LAMP Stack Has Fewer Defects
Gates to Retire

Wikipedia Runs MySQL


It's no secret that MySQL is widely deployed in most leading web sites.  Everyone knows how successful the LAMP stack has become and that companies like Google, Yahoo, Sabre, Evite, Citysearch all use tons of open source software (including MySQL) to scale their operations.  As important as all of these companies are, I'm most proud of the fact that MySQL is used at Wikipedia.  This is one of the top web sites in the world and not only is it built on open source software (Linux, Apache, MySQL, Lucene) and the MediaWiki project. 

Wikipedia is famous not just for being a highly scalable open source project, but more importantly, it is an open and collaborative repository of human knowledge.  There are more than 1 million articles in the english language edition of Wikipedia and there are smaller versions in more than 100 languages.  And all of this is done with a staff of 5 employees (2 FTE).  The bulk of the work is done by volunteers.  The management of the systems, the software, the articles, the editing, you name it.  Whatever criticisms there may be, Wikipedia has proven the value of an open, collaborative model and I'm proud that MySQL is a part of it.  The Fortune article below discusses the distributed organizations of both MySQL and Wikipedia. 


Do you really think Wikipedia scales well? There are so many times during the day where access is so slow, not sure if that is due to the "design" (programming) of MediaWiki or what is the bottleneck.


It scales very well but it's also typically been doubling in load every 3-4 months. Doing a few billion queries per day at the moment on the database side.

The bottleneck shifts around between the PHP boxes, the Squid cache servers, the database and various other parts of the system. It'll only be consistently fast when growth slows down. So far, making it fast has just encouraged faster growth until it slows down again. By way of comparison, other sites at its traffic load may typically have a thousand or two thousand servers instead of a hundred or two. Then there's Google and the hundreds of thousands... :)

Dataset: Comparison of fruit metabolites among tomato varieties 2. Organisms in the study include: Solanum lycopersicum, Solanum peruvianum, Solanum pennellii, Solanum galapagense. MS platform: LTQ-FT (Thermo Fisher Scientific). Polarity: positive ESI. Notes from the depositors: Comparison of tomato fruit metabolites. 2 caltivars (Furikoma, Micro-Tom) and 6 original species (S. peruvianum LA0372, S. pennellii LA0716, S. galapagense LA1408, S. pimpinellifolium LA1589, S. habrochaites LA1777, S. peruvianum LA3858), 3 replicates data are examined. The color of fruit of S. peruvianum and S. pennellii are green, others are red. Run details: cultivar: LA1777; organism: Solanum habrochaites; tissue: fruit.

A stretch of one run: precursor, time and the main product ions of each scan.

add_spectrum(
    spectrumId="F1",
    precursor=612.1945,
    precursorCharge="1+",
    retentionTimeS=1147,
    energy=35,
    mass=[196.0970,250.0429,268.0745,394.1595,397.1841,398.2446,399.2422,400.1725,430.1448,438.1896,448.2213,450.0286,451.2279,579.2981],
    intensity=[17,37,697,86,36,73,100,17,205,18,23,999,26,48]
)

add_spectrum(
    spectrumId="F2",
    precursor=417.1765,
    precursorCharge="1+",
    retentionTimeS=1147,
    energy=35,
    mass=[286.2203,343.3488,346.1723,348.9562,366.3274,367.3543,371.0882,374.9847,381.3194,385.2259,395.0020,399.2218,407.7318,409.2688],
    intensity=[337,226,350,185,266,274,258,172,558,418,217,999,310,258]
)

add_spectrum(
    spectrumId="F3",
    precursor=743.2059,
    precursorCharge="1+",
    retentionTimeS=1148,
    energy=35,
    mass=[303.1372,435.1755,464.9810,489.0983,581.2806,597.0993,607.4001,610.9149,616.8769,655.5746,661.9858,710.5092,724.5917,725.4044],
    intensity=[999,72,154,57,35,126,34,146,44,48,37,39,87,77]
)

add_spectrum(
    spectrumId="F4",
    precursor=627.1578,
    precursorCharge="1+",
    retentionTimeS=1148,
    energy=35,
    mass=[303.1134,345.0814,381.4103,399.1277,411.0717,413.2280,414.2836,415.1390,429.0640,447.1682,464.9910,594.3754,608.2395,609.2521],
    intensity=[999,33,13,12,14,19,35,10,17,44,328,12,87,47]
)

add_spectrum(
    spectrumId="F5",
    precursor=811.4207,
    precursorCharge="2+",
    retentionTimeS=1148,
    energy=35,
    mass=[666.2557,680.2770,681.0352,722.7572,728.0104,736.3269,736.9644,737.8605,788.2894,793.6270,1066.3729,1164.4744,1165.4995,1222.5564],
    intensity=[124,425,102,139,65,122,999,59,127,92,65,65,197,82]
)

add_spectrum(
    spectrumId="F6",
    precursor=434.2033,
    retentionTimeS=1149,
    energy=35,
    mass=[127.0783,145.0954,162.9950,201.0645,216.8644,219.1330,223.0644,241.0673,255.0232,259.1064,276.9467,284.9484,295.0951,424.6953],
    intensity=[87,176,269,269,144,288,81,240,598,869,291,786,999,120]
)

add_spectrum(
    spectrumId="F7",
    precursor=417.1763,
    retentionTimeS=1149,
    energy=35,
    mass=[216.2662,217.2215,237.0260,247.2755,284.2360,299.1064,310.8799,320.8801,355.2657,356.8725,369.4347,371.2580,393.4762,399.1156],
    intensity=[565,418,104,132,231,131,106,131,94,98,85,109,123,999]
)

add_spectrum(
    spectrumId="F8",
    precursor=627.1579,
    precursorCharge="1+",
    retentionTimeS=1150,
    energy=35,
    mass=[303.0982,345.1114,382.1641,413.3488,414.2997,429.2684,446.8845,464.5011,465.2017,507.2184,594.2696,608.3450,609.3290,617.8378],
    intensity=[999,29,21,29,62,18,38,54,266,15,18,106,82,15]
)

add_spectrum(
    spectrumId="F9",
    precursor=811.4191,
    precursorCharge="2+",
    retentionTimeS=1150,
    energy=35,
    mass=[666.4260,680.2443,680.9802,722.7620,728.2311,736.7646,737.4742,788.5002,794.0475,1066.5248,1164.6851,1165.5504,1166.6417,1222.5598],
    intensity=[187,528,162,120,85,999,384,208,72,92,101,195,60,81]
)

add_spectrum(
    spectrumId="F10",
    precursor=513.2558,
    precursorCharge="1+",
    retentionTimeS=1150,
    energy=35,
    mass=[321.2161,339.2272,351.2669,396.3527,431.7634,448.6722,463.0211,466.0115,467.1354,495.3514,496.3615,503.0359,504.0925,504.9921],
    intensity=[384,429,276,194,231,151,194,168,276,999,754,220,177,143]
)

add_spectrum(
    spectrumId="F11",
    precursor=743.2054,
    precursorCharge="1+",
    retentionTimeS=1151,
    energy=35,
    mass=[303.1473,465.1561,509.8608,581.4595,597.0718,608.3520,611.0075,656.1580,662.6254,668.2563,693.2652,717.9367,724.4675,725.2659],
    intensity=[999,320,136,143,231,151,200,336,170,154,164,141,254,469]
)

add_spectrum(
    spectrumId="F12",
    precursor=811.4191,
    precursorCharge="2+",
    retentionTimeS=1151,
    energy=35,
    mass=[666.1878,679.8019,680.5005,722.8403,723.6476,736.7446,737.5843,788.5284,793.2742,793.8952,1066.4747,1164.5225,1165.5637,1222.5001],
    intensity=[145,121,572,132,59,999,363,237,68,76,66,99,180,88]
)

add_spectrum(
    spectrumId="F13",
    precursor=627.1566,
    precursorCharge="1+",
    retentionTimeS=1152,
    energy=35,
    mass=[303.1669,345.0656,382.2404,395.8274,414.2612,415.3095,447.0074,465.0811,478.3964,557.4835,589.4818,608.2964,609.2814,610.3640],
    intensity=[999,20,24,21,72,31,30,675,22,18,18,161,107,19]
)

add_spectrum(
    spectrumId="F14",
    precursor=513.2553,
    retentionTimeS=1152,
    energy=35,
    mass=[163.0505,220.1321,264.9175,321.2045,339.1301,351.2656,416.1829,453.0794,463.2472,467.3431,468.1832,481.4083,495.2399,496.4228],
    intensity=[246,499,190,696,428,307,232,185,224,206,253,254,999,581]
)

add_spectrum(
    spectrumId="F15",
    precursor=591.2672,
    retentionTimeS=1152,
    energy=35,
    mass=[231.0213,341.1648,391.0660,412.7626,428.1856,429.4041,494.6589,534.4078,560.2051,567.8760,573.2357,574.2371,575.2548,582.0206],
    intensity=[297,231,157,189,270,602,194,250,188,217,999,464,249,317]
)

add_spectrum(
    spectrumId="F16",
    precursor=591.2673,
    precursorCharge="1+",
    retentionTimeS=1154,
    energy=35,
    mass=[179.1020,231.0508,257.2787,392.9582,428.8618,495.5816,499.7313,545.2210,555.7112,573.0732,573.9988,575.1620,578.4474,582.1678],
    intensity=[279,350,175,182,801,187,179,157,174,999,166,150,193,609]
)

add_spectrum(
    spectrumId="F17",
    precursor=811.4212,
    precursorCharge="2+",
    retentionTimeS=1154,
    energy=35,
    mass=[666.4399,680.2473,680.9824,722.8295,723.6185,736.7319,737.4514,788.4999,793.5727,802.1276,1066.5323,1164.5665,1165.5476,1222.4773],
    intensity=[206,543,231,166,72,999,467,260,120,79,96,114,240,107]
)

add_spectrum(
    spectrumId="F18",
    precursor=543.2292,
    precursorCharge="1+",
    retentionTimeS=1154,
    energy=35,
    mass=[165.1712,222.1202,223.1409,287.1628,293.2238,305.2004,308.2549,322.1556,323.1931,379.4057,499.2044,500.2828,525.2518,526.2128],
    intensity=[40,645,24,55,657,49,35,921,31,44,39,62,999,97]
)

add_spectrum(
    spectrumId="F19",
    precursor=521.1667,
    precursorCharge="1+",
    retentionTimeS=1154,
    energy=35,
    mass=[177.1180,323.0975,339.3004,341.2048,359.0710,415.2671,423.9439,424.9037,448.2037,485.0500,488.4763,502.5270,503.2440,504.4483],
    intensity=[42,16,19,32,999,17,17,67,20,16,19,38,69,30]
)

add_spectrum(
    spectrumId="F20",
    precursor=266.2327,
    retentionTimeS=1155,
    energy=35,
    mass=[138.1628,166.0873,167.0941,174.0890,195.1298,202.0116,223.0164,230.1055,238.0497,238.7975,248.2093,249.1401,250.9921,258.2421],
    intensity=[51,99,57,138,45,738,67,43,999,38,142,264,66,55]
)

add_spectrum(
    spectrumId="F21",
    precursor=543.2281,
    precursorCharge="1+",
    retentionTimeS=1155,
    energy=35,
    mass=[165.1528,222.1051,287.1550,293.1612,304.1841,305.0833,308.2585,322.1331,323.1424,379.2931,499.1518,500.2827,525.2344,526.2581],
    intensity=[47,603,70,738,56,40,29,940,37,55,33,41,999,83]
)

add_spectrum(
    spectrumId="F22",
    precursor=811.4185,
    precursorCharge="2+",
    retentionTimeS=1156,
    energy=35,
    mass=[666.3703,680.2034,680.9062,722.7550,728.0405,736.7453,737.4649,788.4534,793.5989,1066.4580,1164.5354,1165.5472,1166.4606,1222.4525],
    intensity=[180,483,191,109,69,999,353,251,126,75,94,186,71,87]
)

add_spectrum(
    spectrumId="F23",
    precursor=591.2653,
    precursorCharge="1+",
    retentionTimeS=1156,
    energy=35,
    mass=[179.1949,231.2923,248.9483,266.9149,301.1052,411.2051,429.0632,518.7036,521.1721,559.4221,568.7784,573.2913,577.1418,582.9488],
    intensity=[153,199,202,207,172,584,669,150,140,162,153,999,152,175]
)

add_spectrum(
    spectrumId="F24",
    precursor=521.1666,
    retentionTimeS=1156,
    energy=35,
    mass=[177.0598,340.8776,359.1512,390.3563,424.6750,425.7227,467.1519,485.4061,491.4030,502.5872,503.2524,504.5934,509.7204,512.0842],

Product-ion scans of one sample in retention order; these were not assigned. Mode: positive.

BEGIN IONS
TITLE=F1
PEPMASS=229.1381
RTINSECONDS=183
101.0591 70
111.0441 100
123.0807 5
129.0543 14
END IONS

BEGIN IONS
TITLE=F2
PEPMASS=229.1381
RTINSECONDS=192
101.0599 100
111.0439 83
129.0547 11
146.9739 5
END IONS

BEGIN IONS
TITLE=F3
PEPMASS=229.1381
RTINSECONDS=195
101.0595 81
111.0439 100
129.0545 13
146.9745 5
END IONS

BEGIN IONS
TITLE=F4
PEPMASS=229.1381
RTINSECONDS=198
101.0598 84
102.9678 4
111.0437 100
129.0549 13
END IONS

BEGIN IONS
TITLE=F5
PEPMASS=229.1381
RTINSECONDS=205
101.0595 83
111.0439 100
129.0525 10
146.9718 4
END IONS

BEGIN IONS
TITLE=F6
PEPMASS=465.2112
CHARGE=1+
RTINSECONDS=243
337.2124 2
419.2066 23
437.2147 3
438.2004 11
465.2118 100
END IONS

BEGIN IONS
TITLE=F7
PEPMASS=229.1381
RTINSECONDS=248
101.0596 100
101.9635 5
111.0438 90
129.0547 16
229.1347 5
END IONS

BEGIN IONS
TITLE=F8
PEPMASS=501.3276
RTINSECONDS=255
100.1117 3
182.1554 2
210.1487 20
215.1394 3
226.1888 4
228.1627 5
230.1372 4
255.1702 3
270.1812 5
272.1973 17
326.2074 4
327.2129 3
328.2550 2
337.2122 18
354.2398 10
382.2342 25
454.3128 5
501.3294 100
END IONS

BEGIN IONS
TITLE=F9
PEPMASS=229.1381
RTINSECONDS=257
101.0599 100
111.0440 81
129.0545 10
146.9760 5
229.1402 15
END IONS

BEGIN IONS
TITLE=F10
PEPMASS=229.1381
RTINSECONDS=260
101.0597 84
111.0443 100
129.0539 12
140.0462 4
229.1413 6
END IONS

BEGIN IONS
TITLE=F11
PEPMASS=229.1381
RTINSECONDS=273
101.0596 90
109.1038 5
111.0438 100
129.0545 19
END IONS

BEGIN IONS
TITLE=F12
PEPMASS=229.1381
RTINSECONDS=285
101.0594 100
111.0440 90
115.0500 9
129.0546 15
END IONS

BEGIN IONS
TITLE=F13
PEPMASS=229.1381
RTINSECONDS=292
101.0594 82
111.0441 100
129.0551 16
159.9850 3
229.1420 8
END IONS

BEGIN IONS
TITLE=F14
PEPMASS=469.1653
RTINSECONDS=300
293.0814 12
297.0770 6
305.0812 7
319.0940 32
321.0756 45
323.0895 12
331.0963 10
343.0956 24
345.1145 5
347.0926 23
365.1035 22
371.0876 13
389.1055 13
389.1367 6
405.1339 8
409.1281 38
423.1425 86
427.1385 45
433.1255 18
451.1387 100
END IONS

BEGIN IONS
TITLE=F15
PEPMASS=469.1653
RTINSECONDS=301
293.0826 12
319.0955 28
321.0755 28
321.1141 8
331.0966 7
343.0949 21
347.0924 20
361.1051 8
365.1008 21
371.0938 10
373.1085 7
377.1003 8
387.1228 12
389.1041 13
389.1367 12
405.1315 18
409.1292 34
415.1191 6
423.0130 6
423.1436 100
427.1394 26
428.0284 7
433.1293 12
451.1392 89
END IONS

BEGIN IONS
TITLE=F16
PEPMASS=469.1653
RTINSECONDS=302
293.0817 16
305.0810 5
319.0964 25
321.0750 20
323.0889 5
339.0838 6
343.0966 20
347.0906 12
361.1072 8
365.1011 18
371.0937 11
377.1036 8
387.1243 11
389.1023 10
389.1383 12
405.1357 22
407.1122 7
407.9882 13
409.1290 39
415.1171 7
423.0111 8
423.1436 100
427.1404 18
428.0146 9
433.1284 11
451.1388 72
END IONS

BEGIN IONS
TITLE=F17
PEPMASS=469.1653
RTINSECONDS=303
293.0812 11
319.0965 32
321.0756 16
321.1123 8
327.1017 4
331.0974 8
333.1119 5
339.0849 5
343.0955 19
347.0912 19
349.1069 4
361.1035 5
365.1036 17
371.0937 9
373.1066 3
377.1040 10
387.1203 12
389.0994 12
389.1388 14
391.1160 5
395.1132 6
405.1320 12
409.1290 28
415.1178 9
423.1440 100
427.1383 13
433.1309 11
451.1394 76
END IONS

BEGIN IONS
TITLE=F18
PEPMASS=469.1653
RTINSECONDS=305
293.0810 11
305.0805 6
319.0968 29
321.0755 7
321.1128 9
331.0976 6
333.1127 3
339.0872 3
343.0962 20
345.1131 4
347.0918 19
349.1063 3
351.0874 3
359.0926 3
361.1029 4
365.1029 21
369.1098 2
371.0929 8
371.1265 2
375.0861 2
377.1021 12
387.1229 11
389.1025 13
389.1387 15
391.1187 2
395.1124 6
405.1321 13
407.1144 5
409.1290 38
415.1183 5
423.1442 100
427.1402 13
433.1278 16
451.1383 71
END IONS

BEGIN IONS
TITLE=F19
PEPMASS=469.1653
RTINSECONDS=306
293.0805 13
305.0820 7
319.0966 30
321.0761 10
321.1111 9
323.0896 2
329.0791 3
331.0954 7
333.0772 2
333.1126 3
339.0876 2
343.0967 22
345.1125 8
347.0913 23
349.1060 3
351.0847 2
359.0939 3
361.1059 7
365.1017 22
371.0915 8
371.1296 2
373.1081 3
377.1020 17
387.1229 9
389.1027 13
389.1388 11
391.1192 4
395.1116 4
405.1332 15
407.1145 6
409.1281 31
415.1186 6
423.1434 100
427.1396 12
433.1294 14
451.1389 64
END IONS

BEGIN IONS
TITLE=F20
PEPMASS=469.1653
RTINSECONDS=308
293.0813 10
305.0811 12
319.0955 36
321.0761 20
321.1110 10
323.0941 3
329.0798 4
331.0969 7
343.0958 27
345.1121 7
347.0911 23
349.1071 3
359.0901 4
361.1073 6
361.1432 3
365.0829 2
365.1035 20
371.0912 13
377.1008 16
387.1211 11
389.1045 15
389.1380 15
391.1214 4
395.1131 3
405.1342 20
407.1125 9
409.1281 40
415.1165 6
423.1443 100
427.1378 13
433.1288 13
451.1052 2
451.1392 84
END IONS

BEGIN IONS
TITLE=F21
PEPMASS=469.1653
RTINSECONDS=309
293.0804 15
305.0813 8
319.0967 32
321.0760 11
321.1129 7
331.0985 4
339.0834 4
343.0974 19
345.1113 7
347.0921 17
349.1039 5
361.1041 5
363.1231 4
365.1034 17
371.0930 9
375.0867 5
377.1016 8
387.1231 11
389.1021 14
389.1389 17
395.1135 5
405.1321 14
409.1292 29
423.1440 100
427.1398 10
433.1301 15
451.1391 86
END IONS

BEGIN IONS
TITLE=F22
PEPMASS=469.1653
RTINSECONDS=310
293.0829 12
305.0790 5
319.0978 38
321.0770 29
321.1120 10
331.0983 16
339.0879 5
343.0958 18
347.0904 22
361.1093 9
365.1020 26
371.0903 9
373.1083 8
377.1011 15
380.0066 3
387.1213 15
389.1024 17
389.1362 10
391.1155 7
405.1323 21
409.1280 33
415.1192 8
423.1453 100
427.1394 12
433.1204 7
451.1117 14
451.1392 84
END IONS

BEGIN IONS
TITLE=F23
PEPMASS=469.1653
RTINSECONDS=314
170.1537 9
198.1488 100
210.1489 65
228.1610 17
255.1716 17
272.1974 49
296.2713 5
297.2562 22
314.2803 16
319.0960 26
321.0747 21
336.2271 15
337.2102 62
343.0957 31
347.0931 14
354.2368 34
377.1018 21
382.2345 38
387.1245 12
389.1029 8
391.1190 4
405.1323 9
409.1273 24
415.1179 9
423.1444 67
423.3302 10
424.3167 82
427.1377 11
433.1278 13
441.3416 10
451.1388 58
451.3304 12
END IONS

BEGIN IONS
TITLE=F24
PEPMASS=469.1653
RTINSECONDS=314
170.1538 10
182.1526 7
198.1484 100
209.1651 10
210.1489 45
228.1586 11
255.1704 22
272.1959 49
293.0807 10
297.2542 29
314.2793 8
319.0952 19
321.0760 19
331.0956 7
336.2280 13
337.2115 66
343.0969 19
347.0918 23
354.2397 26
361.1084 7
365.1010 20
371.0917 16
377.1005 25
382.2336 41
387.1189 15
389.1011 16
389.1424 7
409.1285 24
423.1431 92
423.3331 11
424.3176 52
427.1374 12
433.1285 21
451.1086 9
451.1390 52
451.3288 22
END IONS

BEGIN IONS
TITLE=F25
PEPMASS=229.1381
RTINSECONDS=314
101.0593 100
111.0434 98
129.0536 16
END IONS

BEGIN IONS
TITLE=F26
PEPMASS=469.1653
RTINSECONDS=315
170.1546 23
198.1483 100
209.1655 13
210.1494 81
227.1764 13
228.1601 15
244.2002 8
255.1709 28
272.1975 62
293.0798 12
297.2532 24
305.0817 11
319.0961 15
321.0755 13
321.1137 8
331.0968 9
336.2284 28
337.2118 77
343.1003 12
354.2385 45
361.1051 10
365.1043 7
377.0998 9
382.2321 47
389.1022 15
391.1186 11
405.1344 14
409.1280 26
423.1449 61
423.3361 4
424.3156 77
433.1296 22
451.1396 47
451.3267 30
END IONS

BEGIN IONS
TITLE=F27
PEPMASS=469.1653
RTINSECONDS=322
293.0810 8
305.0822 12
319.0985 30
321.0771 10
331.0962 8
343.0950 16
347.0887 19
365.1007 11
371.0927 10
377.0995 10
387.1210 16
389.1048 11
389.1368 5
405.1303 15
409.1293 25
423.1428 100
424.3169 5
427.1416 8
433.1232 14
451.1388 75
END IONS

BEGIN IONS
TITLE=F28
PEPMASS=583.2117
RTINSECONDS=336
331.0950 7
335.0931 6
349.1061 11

Today, money is typically the best solution for Wikipedia slowness, with the vast majority of the possible tuning work already done on the software side. If growth stops at levels, Wikipedia will end up needing about 10-20 million dollars more in equipment. Fortunately the donation rate has always increased with the traffic and so far the fund raising has been able to roughly keep up with the need for hardware.

And the software... not only zero charge but MySQL donated a support contract.

I was the first Wikipedia DBA and now both I and the person who took over from me are working for MySQL Support, so if you wondered what those support contracts buy, it includes people who've done the one server to billions of queries and top 20 web sites growth and tuning experience.

James Day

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